Welcome to the Rostrum — your weekly dose of insight from The Octavian Report. As the U.S. recovers from Hurricane Irma and President Trump makes unorthodox deals with his nominal political opponents, we checked in on another big uncertainty across the Atlantic: Brexit. The subject of tremendous praise and damnation, the cause for innumerable thinkpieces and broadsides. Despite (or perhaps because of) this endless and in many cases ill-informed rhetoric, the actual issues at stake often remain somewhat obscure. We spoke for our podcast with Sir Christopher Meyer, diplomat and analyst, about the state of Britain’s very public divorce from the European union.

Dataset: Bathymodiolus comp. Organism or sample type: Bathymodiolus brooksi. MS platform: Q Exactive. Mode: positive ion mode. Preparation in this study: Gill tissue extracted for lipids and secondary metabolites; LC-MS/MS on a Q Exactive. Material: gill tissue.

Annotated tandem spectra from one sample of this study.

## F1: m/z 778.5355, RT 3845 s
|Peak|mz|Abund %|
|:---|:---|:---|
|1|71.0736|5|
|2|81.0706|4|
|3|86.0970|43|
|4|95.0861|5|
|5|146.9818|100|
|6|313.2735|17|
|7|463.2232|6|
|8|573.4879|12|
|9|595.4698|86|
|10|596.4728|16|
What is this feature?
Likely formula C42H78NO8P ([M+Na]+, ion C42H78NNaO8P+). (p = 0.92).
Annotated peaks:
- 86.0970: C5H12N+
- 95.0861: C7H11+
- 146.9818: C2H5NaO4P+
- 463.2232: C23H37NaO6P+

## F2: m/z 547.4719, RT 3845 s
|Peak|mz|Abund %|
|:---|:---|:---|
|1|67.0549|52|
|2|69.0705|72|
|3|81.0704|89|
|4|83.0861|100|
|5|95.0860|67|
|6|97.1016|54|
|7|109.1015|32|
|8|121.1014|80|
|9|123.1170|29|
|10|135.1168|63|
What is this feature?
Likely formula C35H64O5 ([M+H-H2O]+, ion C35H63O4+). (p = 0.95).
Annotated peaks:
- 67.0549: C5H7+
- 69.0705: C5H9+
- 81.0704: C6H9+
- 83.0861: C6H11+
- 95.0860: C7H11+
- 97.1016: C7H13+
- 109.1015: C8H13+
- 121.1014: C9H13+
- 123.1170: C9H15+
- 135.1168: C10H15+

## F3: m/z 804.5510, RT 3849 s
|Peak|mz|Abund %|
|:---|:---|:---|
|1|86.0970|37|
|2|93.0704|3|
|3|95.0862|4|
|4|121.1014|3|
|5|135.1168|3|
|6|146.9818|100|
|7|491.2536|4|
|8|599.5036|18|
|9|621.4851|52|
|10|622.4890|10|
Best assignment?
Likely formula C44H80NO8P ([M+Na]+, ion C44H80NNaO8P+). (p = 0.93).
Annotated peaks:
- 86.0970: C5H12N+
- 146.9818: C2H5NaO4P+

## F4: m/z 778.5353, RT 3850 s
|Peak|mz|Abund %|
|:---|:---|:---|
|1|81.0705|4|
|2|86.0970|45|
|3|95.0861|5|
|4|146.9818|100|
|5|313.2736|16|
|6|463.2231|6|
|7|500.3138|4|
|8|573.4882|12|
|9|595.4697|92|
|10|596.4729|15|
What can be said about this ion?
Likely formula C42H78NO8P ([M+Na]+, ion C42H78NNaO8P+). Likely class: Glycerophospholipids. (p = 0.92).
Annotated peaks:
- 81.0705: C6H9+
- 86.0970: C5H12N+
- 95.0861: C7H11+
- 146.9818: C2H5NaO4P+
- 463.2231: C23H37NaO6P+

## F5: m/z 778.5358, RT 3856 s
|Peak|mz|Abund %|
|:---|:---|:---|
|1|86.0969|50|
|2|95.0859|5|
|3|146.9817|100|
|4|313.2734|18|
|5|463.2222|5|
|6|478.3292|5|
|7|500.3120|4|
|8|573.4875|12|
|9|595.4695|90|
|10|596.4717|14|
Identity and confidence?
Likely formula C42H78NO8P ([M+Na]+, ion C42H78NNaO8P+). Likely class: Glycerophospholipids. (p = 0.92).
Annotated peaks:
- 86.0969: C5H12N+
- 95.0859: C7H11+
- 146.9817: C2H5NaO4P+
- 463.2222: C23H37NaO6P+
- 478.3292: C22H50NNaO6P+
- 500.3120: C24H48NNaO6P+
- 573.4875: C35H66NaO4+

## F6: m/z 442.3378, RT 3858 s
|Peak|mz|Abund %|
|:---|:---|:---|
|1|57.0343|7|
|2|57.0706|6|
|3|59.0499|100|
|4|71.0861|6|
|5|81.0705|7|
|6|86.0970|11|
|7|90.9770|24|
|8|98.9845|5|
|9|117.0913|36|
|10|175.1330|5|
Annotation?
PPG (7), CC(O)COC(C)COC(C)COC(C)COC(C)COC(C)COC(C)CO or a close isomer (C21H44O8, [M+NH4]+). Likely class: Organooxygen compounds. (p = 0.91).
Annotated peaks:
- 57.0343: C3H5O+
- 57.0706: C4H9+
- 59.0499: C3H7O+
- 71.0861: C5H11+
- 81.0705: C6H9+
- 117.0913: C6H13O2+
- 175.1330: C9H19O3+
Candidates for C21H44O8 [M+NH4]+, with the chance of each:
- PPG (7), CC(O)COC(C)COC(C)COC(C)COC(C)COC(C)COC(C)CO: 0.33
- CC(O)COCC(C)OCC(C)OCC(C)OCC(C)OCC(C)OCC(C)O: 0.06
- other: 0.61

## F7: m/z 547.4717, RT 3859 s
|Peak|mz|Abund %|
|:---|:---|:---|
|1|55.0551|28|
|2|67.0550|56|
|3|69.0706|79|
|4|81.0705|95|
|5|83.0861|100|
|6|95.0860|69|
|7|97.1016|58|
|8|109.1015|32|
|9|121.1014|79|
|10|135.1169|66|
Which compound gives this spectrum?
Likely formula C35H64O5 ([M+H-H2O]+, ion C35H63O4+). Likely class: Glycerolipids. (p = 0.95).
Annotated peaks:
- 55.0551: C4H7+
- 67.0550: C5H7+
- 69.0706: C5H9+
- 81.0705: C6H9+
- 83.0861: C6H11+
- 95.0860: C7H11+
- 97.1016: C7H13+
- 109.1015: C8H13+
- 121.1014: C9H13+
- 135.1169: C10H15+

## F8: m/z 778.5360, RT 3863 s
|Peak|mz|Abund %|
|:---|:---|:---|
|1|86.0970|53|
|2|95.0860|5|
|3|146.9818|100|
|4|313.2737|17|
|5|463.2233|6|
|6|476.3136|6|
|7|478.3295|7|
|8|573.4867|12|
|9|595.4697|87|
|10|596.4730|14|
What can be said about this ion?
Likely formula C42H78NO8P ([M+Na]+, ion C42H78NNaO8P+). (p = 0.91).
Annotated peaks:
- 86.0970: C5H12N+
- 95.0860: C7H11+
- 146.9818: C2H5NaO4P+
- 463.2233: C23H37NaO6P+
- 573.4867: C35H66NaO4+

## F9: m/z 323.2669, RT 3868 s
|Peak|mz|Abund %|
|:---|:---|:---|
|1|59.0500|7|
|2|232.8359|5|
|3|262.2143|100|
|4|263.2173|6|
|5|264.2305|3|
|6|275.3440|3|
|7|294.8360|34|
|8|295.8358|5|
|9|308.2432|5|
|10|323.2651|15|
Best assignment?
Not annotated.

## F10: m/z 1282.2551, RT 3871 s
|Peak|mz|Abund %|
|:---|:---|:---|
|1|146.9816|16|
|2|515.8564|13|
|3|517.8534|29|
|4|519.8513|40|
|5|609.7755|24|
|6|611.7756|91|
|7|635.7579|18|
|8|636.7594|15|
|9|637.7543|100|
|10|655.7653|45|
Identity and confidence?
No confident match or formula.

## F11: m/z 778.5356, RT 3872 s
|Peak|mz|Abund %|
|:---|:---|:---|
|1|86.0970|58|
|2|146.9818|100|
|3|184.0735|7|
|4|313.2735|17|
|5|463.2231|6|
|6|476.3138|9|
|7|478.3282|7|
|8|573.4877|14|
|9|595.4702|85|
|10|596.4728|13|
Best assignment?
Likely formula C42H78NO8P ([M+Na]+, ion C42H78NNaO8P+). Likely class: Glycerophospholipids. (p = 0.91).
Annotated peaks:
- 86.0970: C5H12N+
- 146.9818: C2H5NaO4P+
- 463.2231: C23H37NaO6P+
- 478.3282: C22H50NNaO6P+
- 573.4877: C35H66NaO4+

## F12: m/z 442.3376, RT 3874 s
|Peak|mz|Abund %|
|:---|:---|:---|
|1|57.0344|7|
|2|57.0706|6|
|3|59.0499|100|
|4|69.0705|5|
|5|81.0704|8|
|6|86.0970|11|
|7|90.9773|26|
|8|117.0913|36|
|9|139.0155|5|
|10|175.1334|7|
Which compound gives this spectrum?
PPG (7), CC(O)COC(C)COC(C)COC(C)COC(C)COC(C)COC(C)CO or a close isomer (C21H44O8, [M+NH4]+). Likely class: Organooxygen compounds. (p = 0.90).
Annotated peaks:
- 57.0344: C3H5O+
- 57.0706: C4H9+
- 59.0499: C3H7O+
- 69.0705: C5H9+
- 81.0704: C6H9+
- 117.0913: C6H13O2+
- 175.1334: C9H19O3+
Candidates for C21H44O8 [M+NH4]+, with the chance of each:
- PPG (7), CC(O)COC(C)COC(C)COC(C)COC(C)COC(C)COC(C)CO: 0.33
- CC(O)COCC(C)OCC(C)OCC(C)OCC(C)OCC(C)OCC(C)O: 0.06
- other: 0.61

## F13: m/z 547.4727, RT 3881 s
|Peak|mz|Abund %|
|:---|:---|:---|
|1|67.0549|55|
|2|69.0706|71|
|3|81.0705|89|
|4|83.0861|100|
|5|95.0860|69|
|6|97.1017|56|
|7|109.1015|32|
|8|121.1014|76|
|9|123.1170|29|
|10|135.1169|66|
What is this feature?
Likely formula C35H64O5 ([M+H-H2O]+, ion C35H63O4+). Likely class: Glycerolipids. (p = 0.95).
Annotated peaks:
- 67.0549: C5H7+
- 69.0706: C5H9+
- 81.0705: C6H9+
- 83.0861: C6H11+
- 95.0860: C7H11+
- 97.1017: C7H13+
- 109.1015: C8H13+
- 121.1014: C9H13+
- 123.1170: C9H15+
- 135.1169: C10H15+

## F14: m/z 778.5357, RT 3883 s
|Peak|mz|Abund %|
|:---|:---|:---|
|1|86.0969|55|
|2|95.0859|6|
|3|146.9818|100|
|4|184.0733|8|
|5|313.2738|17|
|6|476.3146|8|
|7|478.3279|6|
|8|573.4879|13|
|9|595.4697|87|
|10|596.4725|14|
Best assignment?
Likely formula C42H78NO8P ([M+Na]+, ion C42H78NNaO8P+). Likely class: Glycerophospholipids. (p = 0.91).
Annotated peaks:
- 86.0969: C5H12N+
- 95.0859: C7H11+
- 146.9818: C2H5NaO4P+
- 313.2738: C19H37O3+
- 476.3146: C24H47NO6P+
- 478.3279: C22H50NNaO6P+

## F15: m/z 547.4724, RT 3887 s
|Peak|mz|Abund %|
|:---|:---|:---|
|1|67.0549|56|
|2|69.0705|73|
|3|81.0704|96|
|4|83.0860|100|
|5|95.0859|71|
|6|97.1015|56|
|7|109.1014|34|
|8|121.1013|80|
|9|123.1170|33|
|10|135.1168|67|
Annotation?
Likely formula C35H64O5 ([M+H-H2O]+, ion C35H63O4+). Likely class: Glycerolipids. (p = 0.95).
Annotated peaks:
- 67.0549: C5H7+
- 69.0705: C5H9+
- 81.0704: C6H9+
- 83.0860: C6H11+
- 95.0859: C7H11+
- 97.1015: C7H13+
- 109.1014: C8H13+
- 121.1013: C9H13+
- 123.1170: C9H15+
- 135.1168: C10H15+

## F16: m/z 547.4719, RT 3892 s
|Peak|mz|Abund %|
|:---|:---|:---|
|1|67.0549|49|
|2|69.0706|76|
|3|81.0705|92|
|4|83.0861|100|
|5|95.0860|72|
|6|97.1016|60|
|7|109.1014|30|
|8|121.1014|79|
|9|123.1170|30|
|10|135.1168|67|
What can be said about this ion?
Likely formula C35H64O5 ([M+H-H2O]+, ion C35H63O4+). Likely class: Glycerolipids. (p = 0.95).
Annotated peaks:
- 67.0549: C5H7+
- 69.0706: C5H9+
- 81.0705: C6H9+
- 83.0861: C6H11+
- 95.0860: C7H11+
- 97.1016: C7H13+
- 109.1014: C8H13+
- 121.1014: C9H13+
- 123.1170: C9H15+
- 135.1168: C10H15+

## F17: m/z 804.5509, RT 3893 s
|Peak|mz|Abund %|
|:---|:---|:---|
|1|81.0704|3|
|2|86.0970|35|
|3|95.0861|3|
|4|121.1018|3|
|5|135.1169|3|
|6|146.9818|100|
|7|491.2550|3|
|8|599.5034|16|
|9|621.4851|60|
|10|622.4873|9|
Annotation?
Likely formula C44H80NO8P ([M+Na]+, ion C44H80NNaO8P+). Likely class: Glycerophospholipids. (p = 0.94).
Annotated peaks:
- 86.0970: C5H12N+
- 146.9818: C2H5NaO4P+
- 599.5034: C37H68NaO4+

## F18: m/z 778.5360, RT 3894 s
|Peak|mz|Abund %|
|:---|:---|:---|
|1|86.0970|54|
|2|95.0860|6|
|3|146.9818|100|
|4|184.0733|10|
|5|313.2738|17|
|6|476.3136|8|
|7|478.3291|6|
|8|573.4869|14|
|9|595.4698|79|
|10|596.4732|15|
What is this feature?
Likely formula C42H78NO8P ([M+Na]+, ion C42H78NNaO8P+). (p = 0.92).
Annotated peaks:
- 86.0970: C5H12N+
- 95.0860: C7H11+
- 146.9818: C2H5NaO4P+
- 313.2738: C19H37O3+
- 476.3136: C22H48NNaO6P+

Meyer has served as the U.K.’s ambassador to the U.S. and to Germany, so he knows how insider politics works on both sides of the Atlantic and the highly technical and delicate nature of such high-level, international negotiations. He was not a Brexiteer but as he describes it a pragmateer — someone who recognizes the reality and validity of the Brexit vote despite having voted to stay, and now wants the best possible outcome economically and politically for England. He pinpoint the one issue that will determine whether Theresa May’s team can get a favorable negotiating position firmly in hand and highlights Britain’s secret weapon in case a deal falls apart. He also sheds some light on the thorny historical underpinnings of the political imperatives behind Brexit. They go back hundreds of years and have their roots in the very earliest of early modernity, when England first concerned itself seriously with the geopolitics of the Continent. As such, it’s no surprise that passions have run so high over the issue within England. Connected to that is, of course, the broader question of the E.U.’s future. Meyer has opinions there that might be sobering but are most definitely worth hearing.